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This chapter is from the book

Businesses Are Made of People

Chapter 3 includes some interviews with people actively using Google+ as representatives of business. In most cases, people are highlighted who represent larger companies, but a few small business owners are included as well.

Jennifer Cisney is Chief Blogger for Kodak, but she also represents herself on Google+. When she shares interesting posts about photography and video, we know she’s sharing something that Kodak will approve of as part of her role, but it also comes off as authentically sharing her interest in the subject matter of the films or photos.

Scott Monty is the head of social media for Ford, and as such, his stream has a lot of content about Detroit and surrounding cities (he lives there) and also talks about the automotive industry. However, just as with Jenny Cisney, there’s a lot of Scott in there, and these personalities matter.

Darren Rowse of Problogger is his business. When people connect to his stream on Google+, they see pictures of his family that give you a sense of him but that also promote his Digital Photography School. When you look at what he’s sharing, there’s a natural inclination to want to get involved in his business.

In all cases, these people are representative of their business. They are not the “official Kodak page” or the “official Ford page” or the “Problogger” page. These people represent a business that you can get to know, and that can lead us to helpful information that can improve your world. Businesses are made of people—you don’t need to talk to Ford. You can talk to Scott.

Connections Before the Sale

Google+ is a platform that can enable people to connect to people, and you, as a representative of a business, have some steps to take to build those relationships. One of the most important parts to get your best business value out of using Google+ comes from getting your profile put together, and building the other human elements that people will respond to upon seeing it.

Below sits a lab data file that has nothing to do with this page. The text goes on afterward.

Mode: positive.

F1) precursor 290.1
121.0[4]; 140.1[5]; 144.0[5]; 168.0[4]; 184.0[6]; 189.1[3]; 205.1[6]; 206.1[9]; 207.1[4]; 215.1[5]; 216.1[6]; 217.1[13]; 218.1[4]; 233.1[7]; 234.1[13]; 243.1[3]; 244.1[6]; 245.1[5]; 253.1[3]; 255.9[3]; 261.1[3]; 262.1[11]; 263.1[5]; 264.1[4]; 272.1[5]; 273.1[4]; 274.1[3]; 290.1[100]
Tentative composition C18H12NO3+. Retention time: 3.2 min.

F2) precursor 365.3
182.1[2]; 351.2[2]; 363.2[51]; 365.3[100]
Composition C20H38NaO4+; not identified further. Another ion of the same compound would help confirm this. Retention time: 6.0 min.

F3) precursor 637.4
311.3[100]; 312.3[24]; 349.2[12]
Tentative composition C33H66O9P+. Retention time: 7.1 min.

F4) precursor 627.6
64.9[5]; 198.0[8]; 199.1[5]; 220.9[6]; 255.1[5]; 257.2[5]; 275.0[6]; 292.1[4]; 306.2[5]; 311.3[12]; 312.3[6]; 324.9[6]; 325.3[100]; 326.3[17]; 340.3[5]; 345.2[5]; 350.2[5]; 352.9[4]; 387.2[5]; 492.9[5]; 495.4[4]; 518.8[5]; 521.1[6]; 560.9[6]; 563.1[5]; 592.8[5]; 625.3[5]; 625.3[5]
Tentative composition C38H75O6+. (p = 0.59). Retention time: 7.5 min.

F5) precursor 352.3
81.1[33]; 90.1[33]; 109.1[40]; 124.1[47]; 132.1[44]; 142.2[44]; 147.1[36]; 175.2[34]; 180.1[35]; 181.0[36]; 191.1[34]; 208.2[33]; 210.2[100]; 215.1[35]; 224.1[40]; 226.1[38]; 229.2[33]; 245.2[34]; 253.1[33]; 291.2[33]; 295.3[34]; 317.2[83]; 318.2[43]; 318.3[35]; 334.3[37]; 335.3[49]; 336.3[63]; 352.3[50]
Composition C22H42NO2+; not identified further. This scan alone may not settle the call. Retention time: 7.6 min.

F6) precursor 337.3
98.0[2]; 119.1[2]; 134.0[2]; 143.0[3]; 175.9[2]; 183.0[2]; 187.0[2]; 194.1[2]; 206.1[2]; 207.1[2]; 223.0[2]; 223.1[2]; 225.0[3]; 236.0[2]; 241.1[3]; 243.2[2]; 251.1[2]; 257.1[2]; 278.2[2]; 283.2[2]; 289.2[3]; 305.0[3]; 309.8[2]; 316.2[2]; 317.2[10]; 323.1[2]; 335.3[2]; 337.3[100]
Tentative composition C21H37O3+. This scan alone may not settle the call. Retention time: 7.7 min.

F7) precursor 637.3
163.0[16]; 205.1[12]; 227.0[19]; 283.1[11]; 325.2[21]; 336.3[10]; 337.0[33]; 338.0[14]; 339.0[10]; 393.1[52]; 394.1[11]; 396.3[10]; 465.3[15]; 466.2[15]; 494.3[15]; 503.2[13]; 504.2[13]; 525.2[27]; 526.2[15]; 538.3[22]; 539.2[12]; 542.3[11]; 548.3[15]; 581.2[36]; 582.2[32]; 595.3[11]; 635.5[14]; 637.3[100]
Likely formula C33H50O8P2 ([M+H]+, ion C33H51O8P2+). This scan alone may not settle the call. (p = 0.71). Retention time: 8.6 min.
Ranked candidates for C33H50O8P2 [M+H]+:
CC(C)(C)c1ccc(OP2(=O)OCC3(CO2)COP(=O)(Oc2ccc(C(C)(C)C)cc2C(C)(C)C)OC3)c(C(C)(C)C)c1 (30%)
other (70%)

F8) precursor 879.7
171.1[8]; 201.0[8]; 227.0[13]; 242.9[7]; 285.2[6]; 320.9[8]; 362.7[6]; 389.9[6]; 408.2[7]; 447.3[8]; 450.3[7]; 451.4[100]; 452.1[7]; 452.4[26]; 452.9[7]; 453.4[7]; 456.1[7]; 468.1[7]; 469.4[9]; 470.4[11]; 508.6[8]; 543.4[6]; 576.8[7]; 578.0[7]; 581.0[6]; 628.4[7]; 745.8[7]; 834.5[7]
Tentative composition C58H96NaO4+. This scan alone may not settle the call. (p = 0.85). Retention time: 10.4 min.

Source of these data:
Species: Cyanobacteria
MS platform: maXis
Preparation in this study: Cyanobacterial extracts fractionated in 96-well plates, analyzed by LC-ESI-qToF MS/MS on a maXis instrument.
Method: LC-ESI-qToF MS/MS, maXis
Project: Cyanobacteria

If you look up Chris Zoller from PolarUSA (maker of fitness accessories and the like), his bio reads as follows:

  • “Customer experience thinker, community manager, content creator, father, triathlete. I like creating amazing consumer experiences by combining today’s tech with good old-fashioned local hardware store love.”

This is the kind of person you’d want to do business with. You might think, “Huh, maybe I should check out what Polar sells, because I’m sure Chris wouldn’t work for a company full of jerks.” Wouldn’t you want that kind of reaction for your business?

Chris is sharing stories and information of interest to the fitness community. If you’re interested in this, you can see something of interest through what Chris shares. But when you go to his profile and see his language, about hoping to give his community “good old-fashioned local hardware store love,” you have a strong sense of what kind of person Chris is, and by extension, you share those feelings with the brand Chris represents: Polar.

Mike Bowler is in the real estate business. He does training, consulting, and selling. When you visit his stream, you can find a mix of local Michigan interest items (which lets you know that he cares about his community and it gives you interesting items from the area he services), stories from the real estate community at large, praise to his colleagues and community members, videos from Mike about what interests him, and more. The humanity of Mike shines through and says to you, if you’re in the market to buy or sell a property in Michigan or if you want to train your team of real estate professionals, that Mike is the man for you. Business is made up of people.

If you’re Richard Binhammer at Dell, you’re part of a larger corporation, and you have a somewhat more defined role. It’s a lot easier to be personal and personable, and yet the company requires that Richard shows results that justify his time on various social networks such as Google+. To that end, Richard almost has it easier than if you represent a small business.

If you are president of a small design firm, you have a lot more of the burden to represent the company. And yet, if you don’t balance your personal self with your business self, you’ll miss the opportunity to build relationships before the sale.

Now let’s start on profiles, and then work from there.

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